In recent months, a man began standing at the top of the interstate off-ramp near my home with a small, cardboard sign asking for money. He is homeless. His name is Darren.
I know this because I asked him. I passed him too many times to ignore him. He seemed there to stay, so I rolled down my window one day and gave him some money. I had seen him picking up trash along the road, so when I gave him the bill I said, “Thanks for picking up trash.”
After that day, that area remains impeccably clean.
After my third or fourth gift, I felt comfortable saying, “Hey, give me your name.” He said, “I’m Darren.” I said, “I’m Jim.” Then I said: “Buddy, tell me what you need. What can I do to help?” He said: “I need a job. I had some work, but they didn’t pay me. I need a job.”
I said, “Let me go to work on that.”
He said, “Thank you.”
Since then, we have always addressed each other by name.
A few weeks later, when my car went past him and I rolled my window down to ask him how he was doing, he said: “I hurt my finger. I need a cast or something. It hurts. Bad. Can you help me?” He held out the badly bent finger. The light had turned green, and I had to start pulling away, but he followed my car, trotting along, saying, “It hurts, can you help me?”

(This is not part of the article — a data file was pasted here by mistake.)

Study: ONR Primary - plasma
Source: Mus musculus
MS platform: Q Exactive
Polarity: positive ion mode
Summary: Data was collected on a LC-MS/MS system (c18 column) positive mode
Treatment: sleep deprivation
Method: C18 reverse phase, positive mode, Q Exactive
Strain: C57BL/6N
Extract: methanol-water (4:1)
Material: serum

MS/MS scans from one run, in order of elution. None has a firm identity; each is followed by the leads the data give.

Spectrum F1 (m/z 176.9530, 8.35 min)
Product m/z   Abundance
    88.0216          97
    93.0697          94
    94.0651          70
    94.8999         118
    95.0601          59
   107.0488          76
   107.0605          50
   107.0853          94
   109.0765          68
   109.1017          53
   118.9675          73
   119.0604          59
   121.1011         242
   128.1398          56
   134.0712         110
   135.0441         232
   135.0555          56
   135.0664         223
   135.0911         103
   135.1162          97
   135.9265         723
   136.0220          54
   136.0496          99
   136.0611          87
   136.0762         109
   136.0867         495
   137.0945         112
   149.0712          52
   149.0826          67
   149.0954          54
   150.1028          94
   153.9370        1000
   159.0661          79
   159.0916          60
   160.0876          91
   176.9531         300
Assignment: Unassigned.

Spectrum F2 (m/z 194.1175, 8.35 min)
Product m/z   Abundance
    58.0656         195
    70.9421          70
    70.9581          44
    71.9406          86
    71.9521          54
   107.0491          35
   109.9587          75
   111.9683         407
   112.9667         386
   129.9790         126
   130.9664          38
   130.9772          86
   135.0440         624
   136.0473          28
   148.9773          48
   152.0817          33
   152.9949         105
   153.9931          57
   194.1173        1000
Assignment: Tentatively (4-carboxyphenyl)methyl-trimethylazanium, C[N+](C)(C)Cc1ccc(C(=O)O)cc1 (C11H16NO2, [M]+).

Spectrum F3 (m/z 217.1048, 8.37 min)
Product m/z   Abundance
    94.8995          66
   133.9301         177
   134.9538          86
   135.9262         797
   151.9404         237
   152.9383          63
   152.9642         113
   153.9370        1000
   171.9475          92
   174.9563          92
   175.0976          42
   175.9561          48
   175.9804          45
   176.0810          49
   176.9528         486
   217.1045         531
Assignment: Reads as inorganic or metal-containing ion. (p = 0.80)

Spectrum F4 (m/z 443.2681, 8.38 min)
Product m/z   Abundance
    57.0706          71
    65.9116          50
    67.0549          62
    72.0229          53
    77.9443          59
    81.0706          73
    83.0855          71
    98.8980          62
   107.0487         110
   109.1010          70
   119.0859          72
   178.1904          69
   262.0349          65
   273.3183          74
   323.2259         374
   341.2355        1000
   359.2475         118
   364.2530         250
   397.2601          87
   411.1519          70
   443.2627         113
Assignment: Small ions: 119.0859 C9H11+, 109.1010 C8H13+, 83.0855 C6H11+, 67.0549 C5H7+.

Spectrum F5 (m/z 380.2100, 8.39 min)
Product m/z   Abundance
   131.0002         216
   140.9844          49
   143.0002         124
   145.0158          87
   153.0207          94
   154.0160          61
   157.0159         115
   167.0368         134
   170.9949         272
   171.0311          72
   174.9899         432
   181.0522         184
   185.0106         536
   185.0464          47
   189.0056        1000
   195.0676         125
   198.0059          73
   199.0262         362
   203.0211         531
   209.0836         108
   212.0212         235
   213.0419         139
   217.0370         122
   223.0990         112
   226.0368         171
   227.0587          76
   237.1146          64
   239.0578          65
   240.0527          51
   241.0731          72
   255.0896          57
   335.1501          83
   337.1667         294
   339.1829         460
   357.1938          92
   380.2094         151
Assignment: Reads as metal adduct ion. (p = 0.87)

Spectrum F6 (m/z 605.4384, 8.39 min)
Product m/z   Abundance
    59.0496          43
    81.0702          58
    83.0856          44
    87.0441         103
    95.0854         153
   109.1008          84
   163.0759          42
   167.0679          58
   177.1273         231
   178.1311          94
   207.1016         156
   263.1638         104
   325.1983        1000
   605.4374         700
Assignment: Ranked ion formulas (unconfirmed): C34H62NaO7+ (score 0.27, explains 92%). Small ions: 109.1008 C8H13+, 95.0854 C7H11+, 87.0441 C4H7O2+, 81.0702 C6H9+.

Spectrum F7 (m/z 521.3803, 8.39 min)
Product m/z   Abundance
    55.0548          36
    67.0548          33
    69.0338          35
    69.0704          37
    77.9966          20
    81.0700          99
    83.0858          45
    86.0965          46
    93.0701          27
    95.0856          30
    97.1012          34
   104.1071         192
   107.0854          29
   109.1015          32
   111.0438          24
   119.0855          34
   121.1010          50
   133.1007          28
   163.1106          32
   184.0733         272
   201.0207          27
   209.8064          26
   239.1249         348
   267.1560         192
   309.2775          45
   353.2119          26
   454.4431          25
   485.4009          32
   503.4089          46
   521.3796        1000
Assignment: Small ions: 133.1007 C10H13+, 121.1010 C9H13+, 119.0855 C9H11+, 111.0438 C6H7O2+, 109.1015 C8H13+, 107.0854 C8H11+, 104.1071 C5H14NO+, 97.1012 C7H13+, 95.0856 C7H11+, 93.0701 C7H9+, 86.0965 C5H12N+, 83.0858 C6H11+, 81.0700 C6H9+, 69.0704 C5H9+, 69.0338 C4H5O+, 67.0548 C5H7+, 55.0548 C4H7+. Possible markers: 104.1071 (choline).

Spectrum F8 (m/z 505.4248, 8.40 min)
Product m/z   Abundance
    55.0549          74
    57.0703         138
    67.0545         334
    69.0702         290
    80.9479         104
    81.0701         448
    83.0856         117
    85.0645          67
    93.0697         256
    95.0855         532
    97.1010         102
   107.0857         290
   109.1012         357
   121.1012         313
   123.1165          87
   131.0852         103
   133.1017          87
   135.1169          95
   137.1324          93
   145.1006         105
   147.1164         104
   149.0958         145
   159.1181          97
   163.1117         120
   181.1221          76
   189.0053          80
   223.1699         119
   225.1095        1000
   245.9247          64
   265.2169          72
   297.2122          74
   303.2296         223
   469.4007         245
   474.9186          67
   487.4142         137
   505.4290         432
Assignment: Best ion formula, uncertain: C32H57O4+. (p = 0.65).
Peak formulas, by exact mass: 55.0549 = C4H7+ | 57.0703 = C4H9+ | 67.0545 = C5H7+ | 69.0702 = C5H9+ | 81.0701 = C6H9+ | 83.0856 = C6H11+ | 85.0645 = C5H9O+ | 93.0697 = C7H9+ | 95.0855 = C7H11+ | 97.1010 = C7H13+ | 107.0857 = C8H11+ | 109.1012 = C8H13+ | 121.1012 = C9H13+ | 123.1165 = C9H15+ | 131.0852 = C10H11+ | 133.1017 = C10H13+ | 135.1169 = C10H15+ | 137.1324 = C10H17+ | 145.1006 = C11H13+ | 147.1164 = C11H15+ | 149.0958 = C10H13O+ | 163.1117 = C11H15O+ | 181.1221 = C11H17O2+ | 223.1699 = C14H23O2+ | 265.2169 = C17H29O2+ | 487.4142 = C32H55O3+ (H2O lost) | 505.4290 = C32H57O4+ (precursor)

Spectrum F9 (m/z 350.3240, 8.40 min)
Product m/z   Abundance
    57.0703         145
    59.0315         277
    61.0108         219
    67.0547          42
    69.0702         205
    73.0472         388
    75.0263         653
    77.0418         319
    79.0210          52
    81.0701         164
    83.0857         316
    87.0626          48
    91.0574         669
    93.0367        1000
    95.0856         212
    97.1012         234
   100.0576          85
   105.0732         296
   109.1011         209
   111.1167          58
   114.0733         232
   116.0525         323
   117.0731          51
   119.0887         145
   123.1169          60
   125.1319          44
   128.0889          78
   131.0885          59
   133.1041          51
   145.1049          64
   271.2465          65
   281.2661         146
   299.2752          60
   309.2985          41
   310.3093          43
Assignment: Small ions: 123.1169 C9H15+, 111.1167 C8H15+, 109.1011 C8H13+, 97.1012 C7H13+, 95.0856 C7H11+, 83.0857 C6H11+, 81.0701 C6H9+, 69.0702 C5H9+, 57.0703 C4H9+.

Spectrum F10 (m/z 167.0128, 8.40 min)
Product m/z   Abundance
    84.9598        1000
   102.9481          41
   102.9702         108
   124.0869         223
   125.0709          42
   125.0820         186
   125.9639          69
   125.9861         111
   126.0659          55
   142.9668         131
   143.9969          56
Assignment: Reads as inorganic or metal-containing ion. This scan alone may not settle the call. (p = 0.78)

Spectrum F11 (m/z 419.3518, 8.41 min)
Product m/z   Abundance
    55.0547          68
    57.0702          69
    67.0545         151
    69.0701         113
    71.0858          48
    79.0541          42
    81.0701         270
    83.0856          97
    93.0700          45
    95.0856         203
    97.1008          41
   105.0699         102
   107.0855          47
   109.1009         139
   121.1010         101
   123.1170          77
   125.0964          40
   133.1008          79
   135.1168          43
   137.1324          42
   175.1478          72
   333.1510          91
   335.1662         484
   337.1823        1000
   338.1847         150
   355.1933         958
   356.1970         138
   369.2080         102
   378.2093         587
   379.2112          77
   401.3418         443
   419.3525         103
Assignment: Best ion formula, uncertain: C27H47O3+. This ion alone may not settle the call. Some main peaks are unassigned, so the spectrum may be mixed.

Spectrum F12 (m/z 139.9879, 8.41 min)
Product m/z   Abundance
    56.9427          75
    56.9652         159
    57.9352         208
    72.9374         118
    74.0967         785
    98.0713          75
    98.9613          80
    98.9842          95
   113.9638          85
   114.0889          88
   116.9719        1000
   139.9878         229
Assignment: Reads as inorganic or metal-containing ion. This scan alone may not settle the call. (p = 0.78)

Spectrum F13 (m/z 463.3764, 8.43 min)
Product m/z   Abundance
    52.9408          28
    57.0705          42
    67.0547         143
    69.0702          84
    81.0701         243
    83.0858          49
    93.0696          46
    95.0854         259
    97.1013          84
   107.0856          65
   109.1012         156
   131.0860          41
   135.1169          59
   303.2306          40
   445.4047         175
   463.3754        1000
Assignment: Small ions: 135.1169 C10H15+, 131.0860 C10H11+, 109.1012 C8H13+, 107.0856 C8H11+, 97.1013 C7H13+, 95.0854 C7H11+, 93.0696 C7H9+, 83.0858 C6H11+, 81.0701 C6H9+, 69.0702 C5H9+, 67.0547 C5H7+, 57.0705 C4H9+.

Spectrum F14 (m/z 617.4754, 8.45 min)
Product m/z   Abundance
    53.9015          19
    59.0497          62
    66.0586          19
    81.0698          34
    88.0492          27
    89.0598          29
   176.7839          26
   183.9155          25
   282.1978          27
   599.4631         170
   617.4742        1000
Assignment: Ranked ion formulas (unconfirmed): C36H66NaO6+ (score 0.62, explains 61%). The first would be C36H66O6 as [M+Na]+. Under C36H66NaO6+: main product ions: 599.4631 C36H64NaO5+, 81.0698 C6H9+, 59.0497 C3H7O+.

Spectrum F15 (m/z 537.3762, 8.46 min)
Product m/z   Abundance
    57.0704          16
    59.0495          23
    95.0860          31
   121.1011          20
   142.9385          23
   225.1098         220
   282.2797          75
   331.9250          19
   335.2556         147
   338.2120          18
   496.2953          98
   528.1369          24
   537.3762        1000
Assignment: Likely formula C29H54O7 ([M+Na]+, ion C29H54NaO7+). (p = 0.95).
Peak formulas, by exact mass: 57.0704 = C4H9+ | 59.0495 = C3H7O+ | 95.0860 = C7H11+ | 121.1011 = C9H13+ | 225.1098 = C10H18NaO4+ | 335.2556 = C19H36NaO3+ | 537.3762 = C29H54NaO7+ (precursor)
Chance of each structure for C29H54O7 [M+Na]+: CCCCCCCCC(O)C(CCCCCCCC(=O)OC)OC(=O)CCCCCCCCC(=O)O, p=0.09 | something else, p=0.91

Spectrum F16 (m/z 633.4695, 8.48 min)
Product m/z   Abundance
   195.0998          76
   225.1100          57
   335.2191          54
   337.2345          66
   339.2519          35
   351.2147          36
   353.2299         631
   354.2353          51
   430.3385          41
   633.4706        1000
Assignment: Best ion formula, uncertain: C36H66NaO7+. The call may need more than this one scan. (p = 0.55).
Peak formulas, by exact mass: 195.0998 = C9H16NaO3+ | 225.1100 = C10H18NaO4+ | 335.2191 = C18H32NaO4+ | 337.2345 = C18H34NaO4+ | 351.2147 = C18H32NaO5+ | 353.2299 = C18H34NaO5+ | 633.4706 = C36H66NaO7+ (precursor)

I shouted as I had to begin to accelerate, “I’ll be back!”
I’m sure he didn’t believe me. I’m not sure I believed me. My wife, Susan, was with me. I had told her about Darren, but this was the first time she had met him. I asked her: “Are you okay if I take care of this? I’m starting to have something of a relationship with him.”
Her response: “Absolutely!”
I went to a nearby CVS and got a hurt-finger repair kit (I was pleasantly surprised they exist) and a small bottle of Tylenol, along with a bottle of water. I went back to where he had been begging, but he wasn’t there. I suspected that back in the trees nearby he had to have a tent or some kind of shelter, so I pulled my car off to the side of the road, leaving Susan in the car, and went looking. There I found a tent, and it looked exactly like one of the tents that Meck had given out to the homeless community during the heart of the pandemic.
I called out: “Darren! Darren! It’s Jim!”
He came out of the tent and met me warmly, and I gave him the plastic bag holding the care kit for his finger and the pain medication. I told him what was inside and what little I knew about how to use it, and he thanked me over and over and told me I was a good man.
I knew I wasn’t. I’m deeply sinful and in need of a Savior. But I could see how he felt that anyone who cared about him was “good.”
A day or two later my car, Darren and the off-ramp stoplight timing coincided again. I rolled down my window and asked how he was doing. He said, “Thank you, my finger is so much better.”